Travel is sometimes such a transformative experience that we take away more than memories when we leave.
I enjoy bringing home ingredients from a favorite dish, so that I can continue to savor the dish long after my memories have faded. Among my mementos turned staples are Rwandan coffee and Indian spice mixes. But what do professional chefs bring back from their travels and where do they go to find inspiration for their menus? To find out, I contacted a few chefs I've met over the years. Here's what they had to say.
“I go home to my grandparents’ house in Venda, Limpopo. It is a trek across South Africa, from the tip in Cape Town to the border that separates us from Zimbabwe, where the family farm and burial grounds are in Tshifudi. Usisi (grandparents’ housekeeper in Xhosa) shows me traditional methods of preparing food—how to harvest, dry and grind leaves, and which ‘weeds’ can be eaten. Identifying the correct dark leafy greens, a staple in many African homes called Moroho, is important. I now recognize some of the Moroho growing in the garden or along the roadside. I grow more in my foraging experience with every walk outside and conversations with Usisi.”
Chef Amanda Manyatshe from South Africa, Private Chef at For the Foodie in Me
“My wife is from Lima, Peru, and visiting her family in the place where she grew up has impacted my cooking at Caerula Mar, where we use fresh-caught seafood, tropical fruit and citrus. From street food like hot corn tamales to bright ceviche and earthy proteins, the slow food of Lima and the love family members put into cooking for us in their kitchen has inspired many dishes and encouraged me to incorporate Peruvian techniques. We do a grilled garlic lemon shrimp served with Peruvian aji amarillo sauce, and my take on Peruvian ceviche, made with fresh hogfish, shaved red onions, cilantro, goat peppers, and a lime garlic ginger marinade.”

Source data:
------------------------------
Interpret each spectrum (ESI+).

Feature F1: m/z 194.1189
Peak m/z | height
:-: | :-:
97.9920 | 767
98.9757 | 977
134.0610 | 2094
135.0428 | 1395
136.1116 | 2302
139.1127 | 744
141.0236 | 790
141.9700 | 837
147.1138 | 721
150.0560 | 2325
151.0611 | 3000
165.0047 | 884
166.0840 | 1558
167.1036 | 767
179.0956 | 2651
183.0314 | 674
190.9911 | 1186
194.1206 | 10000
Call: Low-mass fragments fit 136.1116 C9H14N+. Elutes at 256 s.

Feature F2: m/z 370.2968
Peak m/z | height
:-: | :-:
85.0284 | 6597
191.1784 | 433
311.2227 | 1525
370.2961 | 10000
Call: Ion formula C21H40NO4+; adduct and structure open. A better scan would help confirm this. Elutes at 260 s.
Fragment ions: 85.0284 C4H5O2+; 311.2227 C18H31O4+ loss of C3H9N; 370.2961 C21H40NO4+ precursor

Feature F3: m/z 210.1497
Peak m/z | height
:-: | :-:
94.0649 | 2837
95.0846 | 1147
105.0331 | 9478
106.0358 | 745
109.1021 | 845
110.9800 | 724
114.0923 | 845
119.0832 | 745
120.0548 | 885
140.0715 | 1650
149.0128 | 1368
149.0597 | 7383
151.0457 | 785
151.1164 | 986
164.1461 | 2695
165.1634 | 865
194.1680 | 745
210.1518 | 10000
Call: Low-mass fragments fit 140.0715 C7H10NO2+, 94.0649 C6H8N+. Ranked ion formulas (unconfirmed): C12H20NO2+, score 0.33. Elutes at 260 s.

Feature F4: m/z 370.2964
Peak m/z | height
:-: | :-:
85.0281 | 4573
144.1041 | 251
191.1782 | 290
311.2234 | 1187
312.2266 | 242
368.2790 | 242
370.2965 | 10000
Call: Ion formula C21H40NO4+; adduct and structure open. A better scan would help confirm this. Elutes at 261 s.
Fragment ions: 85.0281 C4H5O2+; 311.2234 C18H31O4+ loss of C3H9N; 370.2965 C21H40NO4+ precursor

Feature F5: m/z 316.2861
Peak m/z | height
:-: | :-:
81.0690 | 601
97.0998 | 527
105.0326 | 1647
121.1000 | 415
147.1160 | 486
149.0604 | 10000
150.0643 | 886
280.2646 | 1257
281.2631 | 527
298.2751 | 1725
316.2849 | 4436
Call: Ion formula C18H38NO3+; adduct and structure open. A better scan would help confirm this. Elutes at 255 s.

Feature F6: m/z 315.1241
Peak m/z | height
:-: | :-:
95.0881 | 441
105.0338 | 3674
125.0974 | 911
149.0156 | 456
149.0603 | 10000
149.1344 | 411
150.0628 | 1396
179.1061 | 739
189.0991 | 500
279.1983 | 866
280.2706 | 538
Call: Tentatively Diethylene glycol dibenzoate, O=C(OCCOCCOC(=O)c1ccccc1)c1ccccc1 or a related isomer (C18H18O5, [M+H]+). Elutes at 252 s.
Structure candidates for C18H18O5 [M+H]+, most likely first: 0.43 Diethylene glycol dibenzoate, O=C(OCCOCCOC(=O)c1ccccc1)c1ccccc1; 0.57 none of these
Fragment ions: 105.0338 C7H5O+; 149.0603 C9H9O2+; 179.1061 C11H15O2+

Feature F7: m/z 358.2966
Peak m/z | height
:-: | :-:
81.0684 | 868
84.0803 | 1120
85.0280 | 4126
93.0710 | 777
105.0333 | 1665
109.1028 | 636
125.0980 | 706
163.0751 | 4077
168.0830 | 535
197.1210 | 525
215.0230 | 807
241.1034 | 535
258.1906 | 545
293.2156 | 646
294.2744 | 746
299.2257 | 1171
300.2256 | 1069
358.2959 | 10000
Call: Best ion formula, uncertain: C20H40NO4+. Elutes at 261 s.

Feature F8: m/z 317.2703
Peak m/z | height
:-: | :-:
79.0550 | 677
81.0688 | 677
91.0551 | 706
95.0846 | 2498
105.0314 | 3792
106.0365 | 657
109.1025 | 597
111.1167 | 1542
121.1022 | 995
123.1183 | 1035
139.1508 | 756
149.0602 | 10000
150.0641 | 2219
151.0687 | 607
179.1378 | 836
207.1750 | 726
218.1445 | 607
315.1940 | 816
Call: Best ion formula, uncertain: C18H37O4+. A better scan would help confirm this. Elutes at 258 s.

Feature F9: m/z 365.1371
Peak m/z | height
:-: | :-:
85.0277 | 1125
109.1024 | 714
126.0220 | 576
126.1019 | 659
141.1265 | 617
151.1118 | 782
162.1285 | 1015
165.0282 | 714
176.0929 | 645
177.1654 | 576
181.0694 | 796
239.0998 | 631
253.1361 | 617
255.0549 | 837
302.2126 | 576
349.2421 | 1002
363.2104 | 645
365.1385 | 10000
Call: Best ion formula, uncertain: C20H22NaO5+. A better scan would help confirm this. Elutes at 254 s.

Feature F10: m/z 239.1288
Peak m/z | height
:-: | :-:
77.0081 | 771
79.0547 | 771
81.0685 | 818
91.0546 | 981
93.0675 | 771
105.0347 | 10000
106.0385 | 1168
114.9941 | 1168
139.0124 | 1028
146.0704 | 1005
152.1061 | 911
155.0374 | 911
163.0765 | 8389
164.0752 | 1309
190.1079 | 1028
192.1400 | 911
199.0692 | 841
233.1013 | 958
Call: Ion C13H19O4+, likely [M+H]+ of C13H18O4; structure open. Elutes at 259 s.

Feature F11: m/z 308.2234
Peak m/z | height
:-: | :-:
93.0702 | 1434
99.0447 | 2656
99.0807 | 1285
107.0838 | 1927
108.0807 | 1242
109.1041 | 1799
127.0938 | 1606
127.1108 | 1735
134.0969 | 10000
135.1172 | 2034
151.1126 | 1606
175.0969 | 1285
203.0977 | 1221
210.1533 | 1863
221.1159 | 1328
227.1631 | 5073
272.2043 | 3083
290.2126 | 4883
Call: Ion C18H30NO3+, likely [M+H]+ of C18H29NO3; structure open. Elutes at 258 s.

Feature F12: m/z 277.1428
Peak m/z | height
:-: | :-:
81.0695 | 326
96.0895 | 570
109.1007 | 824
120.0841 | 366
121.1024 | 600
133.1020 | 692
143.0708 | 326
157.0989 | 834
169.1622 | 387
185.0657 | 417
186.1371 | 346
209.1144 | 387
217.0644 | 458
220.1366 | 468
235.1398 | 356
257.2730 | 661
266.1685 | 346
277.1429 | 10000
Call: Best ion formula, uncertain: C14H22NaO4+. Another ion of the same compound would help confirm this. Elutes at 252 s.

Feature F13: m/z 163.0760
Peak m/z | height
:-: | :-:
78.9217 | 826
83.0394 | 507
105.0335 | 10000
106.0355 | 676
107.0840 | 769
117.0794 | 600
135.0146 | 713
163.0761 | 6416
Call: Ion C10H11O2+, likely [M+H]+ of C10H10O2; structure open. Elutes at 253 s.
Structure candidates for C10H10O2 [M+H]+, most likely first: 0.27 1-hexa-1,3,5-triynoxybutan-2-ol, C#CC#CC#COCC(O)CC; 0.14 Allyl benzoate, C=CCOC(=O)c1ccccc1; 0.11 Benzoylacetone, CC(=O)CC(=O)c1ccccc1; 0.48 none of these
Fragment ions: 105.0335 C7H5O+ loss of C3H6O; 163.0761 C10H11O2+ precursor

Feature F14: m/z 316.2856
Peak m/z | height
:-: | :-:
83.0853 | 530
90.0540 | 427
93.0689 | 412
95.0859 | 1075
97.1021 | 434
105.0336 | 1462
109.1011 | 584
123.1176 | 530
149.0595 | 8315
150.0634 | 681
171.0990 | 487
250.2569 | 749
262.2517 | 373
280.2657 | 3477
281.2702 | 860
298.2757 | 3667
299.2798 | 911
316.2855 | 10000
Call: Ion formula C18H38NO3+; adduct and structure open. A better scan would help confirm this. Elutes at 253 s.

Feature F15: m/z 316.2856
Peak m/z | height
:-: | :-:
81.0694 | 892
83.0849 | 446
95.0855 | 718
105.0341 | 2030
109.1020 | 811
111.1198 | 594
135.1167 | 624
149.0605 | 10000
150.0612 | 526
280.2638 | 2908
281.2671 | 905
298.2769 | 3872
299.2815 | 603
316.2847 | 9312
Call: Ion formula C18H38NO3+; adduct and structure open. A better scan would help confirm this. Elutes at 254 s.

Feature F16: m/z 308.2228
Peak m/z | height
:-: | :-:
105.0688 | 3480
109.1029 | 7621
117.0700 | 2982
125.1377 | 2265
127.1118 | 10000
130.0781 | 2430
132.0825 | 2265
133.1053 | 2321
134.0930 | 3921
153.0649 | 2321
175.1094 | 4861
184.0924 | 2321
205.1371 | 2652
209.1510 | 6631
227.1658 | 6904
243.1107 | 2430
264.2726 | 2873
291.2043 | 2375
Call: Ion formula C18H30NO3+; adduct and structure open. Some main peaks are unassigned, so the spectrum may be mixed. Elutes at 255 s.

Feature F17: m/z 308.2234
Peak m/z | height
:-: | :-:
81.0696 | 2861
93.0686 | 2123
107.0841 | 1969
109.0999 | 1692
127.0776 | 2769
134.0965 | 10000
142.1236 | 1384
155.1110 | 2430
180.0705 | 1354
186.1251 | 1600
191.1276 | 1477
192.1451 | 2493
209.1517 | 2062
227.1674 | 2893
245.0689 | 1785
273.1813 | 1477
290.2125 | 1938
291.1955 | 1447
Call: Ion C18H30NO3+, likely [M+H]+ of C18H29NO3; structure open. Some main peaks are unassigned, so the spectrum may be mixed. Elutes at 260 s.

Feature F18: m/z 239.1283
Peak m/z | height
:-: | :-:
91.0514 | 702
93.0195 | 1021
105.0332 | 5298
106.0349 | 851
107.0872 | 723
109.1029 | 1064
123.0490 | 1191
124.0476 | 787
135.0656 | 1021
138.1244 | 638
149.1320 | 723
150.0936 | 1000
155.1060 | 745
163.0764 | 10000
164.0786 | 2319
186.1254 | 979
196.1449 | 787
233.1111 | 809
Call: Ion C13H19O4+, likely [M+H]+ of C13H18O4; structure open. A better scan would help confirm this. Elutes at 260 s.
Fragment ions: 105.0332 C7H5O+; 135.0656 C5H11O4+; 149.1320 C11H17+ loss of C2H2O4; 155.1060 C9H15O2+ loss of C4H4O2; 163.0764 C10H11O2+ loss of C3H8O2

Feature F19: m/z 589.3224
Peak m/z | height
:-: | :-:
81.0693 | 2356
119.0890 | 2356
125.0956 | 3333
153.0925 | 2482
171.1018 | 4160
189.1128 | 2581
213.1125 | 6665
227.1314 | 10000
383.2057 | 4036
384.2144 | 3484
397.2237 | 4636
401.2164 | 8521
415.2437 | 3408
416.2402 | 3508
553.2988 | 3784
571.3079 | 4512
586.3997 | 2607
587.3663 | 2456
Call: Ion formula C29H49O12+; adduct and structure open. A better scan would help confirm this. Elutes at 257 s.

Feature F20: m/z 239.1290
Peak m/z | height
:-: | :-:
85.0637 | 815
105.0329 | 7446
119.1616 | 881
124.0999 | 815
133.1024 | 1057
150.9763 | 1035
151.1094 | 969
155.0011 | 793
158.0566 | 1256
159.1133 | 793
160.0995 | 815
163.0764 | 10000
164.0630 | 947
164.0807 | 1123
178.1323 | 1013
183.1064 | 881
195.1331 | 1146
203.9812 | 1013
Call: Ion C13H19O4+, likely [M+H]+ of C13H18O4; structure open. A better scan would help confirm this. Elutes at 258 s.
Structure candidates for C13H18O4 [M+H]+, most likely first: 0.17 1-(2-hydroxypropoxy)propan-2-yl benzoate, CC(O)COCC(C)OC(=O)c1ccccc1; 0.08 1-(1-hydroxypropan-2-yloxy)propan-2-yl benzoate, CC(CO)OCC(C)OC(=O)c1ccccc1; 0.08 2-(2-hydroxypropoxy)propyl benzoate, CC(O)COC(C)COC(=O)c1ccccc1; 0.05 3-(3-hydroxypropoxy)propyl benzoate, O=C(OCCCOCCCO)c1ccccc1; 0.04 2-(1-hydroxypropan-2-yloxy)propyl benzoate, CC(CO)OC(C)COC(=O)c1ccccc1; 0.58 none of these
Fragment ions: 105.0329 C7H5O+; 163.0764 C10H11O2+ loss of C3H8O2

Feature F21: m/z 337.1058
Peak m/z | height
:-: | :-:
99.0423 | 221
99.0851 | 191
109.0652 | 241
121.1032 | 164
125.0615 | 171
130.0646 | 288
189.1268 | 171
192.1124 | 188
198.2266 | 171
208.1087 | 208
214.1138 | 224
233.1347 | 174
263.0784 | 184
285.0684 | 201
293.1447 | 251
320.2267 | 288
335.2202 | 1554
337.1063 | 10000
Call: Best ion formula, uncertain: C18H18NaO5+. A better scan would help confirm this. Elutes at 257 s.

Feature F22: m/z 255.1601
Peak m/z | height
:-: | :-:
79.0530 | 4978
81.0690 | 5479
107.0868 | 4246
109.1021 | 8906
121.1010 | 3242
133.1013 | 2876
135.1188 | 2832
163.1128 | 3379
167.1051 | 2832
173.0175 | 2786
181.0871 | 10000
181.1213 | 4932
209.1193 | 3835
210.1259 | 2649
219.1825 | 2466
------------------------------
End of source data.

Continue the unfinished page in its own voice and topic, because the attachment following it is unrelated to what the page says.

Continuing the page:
Chef Sebastian Perez from Argentina, Executive Chef at Caerula Mar Club in South Andros Island, Bahamas
Santa Rosa, California
“In August this year, I had one of the most revealing and inspiring trips to Kendall Jackson Winery Culinary Gardens in Santa Rosa, California. The whole experience starts with their sensorial garden, where they introduce you to some of the smells and flavors that you later identify in their wines. The complex includes many peculiar products and ingredients, one of which was the ‘oyster leaf.’ I close my eyes, taste a little bit of it, and it was like having a fresh oyster, but it was a plant! Now we are growing that plant to incorporate it in our next menus. The whole experience was truly unbelievable.”
Chef Sergio Pérez from Mexico, Executive Chef at Casa Salles Hotel Boutique in Tequila
“There are no rules when you create a recipe for a new menu. Maybe there’s only one thing you must keep alive and that’s curiosity. But after curiosity, there’s the necessity that guides you in cooking. At the moment, I have to substitute Romanesco broccoli with a seasonal ingredient, so I took inspiration from Val Granara, not far from Rome, where I went for a relaxing weekend. The area is known for its porcini. I loved their veal shank with porcini and decided to use porcini inside the Romanesco broccoli to create my personal version of the dish. The aroma and flavor are intense, the taste is strong and distinct, and has a soft flesh perfectly mixed with the porcini.”
Chef Antonio Vitale from Italy, Executive Chef at Bettoja Hotels in Rome
Playa del Carmen, Mexico
“My last memorable holiday was in Playa del Carmen, Mexico, and the most recent in Dubai, UAE. In Mexico, I went to the market to find spices and products but found many were the same as ones in Africa. Hibiscus flower is called flor de jamaica in Mexico and we make the same juice out of it in West Africa. The technique of slow cooking meat under the sand is the same as in Niger. The Dubai experience was full of oriental spices and olfactive memories. Saffron from Iran, lavender from Syria, and sumac from Oman—I use them all in my marinades or to plate a dish, it adds that extraordinary flavor.”
Chef Paule Beke from Ivory Coast, Executive Chef for Douceurs d'Ivoire in London
By Ruksana Hussain· January 2022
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